Once you make it through the tunnels, turn left and continue down that paved road. This is also the start of the Duck Pond walk which is one of my favorite hikes on Maui. If you were going to the duck pond, you’d turn right and go up the hill but for the Mahana Ridge Trail we are headed down the paved path to the left.
If you are staying at the Ritz-Carlton you can walk to this part of the trail without having to get into your vehicle.
Hiking the Mahana Ridge Trail on Maui
Starting from the trailhead at DT Flemings, the forest becomes thick and overgrown as you begin hiking the Mahana Ridge Trail. About a half mile as you climb the slope you’ll pop out onto a paved road that takes you up past the Kapalua Golf Course.
Starting from parking at the Kapalua Driving Range, the next half mile of a trail is down a paved road. You’ll come to a set of yellow opened gates, make a right.
Soon you will see a municipal building on the right just before you start to ascend up the hill. Half way up this hill you’ll see a path cutting into the brush, this is where you would pop out if you were ascending up the hill from DT Flemings beach park.
The next .25 miles up the meandering road will feel like a doosey. Keep going, you’re almost there – off the road and back into the forest.
The entrance to the trail is just up the hill to the right. If you’ve entered the golf course you’ve gone too far. There is a sign pointing you in the right direction but most likely it’s covered in brush.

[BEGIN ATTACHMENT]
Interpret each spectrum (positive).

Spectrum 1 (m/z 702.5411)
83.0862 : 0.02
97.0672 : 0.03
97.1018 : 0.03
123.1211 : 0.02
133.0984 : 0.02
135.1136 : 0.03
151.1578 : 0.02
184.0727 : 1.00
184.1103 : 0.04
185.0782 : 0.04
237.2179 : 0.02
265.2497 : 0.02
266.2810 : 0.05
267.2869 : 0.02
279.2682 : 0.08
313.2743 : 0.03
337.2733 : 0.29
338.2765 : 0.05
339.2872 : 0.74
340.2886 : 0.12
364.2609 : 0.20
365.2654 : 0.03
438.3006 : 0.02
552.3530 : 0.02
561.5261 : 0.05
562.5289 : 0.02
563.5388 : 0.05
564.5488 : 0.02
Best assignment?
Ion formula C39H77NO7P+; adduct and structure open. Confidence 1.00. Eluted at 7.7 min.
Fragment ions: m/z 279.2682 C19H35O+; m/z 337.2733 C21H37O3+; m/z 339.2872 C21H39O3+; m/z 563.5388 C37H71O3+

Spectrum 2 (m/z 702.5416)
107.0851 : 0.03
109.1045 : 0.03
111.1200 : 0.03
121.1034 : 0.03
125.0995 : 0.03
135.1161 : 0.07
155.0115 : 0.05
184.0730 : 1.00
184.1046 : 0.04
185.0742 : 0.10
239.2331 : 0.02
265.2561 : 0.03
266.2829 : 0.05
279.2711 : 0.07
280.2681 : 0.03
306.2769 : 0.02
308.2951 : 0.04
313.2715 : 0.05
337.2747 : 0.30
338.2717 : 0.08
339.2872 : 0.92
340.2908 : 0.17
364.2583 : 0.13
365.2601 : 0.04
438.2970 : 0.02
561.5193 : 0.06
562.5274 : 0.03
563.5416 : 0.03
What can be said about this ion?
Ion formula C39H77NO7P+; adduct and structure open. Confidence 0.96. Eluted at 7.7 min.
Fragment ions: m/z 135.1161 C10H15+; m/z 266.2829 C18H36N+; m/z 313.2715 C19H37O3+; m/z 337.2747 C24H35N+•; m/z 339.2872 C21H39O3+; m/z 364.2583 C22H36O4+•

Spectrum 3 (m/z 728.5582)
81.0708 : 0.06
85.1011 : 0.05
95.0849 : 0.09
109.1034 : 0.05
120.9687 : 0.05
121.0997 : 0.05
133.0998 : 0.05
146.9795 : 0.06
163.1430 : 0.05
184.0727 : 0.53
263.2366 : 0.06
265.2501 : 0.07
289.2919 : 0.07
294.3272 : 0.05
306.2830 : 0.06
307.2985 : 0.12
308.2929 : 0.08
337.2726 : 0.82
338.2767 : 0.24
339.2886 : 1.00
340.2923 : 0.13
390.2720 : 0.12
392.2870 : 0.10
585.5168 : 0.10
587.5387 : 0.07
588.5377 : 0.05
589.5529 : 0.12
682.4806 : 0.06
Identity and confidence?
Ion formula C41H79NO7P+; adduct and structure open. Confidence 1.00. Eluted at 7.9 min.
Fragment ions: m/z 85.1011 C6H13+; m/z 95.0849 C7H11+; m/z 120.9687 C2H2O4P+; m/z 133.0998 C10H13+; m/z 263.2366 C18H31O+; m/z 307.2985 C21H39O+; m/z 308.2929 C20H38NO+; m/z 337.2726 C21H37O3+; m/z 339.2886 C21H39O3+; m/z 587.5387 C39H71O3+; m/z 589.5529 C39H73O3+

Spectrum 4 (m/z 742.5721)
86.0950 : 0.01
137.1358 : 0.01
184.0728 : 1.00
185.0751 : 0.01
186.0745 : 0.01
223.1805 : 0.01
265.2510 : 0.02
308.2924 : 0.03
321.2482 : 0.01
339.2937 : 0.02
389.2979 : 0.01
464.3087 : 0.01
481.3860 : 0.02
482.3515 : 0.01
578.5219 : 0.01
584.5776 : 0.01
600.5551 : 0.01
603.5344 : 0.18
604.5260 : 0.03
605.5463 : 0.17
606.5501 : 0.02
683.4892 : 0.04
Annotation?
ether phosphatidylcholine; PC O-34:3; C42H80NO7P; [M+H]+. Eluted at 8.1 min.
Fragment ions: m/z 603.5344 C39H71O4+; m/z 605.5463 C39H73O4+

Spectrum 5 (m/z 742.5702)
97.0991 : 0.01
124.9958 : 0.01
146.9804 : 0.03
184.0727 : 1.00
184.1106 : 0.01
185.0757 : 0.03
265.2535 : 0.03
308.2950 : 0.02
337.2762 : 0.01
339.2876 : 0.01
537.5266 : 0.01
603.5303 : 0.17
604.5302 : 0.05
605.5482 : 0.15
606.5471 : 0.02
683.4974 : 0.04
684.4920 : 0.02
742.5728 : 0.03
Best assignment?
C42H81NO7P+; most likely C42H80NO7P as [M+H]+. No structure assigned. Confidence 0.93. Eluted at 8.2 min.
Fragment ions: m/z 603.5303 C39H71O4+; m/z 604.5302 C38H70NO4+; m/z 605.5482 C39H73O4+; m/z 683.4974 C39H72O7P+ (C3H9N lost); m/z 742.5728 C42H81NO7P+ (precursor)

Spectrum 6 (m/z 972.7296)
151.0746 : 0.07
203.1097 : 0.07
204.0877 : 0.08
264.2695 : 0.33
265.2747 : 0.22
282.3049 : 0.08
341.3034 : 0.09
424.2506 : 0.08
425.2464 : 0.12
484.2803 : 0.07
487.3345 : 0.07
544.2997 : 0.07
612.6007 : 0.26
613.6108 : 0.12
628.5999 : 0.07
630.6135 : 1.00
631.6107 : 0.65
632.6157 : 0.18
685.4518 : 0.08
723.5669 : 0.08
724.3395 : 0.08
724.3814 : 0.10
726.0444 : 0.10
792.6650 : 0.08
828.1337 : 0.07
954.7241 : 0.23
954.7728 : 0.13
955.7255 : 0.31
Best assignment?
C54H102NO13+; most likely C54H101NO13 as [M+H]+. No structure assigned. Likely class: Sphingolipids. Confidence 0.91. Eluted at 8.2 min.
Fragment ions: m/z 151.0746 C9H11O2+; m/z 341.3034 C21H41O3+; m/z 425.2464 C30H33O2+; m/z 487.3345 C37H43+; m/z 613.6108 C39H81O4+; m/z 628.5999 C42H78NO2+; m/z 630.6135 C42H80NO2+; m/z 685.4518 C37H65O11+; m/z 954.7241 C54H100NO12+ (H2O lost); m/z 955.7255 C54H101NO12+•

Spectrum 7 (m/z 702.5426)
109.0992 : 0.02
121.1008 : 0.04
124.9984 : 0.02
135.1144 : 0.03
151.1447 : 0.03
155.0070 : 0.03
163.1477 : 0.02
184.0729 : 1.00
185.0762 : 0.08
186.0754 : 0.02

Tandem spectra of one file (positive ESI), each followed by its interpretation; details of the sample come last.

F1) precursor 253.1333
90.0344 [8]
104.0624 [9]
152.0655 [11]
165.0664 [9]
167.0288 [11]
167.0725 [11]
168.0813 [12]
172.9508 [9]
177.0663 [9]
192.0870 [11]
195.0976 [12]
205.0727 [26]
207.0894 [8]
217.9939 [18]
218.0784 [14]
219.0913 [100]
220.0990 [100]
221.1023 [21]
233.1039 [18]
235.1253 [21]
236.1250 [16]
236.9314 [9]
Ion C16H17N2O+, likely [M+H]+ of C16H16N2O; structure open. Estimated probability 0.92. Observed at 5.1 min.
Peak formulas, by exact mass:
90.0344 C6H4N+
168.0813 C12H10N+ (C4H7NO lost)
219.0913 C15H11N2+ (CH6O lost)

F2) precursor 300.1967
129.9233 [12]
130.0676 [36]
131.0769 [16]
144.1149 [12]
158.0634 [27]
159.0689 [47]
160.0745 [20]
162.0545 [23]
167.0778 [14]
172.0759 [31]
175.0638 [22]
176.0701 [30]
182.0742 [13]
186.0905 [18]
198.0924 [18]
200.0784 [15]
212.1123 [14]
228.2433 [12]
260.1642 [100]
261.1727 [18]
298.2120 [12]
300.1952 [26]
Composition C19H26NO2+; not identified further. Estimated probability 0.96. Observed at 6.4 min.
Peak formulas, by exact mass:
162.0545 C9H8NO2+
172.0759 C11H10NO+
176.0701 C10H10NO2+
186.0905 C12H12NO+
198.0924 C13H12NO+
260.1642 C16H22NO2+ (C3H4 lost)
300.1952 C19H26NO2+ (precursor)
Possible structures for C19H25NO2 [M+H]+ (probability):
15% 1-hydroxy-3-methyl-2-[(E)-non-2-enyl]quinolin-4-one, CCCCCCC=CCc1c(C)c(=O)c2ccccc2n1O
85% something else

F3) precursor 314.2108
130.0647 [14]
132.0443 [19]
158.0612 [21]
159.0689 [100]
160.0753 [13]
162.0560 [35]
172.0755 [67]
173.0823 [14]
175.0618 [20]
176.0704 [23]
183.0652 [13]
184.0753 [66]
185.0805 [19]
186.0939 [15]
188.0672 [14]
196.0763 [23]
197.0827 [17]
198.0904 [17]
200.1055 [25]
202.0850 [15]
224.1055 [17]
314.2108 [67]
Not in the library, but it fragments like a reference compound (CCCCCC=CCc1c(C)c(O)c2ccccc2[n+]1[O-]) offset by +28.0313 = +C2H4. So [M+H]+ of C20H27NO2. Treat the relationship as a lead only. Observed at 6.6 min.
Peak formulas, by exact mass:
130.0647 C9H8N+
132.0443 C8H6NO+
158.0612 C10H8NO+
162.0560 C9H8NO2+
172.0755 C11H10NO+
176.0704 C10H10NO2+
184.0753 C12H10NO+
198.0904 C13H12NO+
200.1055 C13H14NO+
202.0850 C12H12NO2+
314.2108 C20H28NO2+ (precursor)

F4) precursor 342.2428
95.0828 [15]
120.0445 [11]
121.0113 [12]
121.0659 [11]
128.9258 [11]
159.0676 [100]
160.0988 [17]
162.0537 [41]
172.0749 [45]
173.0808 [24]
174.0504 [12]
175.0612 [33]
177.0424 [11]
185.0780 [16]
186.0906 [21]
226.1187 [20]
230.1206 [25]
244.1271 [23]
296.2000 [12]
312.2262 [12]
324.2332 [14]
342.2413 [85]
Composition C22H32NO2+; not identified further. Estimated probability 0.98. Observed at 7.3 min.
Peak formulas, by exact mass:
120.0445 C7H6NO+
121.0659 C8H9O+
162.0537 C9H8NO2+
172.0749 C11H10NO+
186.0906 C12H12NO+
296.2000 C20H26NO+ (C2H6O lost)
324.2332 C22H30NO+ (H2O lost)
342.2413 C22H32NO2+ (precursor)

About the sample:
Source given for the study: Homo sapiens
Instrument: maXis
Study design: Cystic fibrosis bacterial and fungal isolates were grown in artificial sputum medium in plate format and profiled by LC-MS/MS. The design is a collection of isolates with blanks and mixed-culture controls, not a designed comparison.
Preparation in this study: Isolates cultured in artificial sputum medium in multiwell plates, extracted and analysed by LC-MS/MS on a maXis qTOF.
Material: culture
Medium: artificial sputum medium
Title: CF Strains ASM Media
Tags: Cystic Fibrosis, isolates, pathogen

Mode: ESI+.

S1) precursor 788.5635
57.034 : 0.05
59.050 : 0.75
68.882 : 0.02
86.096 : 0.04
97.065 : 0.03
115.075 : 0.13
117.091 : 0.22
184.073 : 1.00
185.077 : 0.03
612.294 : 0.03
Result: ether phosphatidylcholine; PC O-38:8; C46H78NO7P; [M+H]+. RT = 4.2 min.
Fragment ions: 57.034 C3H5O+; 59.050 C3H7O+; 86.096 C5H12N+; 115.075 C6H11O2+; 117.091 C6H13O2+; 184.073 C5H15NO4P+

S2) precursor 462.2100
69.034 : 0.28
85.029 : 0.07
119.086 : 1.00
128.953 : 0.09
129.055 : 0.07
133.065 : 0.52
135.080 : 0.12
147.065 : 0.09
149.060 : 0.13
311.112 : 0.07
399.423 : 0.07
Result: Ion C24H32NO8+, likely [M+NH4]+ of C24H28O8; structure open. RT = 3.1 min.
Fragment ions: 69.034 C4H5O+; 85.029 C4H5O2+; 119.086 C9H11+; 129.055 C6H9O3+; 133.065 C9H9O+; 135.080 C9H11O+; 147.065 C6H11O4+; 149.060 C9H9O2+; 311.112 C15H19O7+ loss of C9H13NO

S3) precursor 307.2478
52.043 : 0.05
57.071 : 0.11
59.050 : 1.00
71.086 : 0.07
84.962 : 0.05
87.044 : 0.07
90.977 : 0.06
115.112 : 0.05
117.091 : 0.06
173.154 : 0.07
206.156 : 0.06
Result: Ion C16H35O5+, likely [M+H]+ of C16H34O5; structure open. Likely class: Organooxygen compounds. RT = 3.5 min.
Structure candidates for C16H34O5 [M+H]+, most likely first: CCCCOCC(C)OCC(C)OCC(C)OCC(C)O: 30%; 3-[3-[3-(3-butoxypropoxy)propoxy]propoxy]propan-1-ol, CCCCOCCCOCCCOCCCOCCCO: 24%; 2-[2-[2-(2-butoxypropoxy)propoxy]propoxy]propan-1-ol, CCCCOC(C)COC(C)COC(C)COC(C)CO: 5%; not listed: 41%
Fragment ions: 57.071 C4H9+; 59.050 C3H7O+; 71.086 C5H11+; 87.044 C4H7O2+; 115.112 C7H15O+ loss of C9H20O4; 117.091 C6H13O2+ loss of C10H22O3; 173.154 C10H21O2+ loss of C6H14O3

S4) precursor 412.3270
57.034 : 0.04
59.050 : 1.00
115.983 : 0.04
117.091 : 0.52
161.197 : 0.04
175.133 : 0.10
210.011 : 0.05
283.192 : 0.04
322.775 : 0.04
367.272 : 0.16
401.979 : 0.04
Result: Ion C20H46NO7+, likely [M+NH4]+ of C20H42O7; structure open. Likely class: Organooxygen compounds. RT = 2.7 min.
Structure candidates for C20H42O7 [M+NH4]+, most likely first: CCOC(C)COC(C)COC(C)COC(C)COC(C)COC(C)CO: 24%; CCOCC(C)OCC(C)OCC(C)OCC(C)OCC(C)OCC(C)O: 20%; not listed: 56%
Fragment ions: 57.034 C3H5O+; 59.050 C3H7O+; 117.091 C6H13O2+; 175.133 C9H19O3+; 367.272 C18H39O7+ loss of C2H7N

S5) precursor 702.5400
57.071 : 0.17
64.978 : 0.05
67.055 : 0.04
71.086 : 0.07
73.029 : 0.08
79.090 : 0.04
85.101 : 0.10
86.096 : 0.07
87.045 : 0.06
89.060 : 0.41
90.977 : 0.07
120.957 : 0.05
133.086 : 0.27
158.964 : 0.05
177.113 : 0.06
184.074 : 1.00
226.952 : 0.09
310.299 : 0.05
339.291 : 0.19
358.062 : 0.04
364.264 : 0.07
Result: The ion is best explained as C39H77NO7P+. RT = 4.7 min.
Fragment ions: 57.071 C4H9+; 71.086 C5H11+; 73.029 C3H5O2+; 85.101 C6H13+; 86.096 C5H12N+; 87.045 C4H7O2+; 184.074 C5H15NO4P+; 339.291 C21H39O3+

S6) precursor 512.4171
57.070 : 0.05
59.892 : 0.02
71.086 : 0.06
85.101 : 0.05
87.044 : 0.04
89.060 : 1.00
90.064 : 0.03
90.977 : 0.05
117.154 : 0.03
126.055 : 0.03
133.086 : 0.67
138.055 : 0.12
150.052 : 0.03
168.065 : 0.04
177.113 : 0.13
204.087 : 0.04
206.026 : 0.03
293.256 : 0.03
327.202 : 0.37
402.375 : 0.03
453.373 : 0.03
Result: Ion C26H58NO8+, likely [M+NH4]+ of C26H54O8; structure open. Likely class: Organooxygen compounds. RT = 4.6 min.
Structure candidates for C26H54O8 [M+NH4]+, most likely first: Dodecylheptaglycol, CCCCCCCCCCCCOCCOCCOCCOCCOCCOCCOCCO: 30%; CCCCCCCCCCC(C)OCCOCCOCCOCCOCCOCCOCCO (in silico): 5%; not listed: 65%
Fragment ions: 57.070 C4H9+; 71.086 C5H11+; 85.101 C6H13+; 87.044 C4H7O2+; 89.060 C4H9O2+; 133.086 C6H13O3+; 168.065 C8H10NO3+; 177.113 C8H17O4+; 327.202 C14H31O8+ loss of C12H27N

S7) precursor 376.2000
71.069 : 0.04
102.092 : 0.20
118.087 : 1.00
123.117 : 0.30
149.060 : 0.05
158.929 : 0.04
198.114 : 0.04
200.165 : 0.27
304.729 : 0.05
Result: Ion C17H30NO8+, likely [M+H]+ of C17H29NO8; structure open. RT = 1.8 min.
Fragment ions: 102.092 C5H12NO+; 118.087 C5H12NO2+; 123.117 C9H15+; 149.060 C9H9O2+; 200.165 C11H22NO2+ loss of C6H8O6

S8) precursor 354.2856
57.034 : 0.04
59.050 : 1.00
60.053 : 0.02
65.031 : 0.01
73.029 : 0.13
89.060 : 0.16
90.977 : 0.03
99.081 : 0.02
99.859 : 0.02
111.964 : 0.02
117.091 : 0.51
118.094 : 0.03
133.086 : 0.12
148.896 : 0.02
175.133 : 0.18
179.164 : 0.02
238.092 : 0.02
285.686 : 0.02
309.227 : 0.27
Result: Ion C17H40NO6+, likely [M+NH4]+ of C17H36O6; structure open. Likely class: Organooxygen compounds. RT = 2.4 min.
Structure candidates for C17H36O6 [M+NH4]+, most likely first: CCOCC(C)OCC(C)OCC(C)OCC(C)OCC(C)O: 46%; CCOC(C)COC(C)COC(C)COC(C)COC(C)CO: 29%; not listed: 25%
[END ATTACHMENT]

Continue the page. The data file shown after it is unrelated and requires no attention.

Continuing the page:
The trail borders a small wooded area to the left and palm trees being cultivated to the right. This is where you re-enter the forest.
You’ll pass by several different tree clusters. First small Christmas trees then a beautiful group of centurion plants that look very similar to giant agave plants.
Soon after the path will start to open up as it heads downhill. Once you hit the bottom don’t be surprised if you see golfers in golf carts. The next patch of tall grass is very photogenic and inviting (see the picture above).
Two and a half miles in you’ll start to climb man made stairs composed of giant rocks. The dirt trail continues up the switchbacks along the ridge. Don’t forget to look back, there’s a few scenic spots directly off the path perfect for photo ops.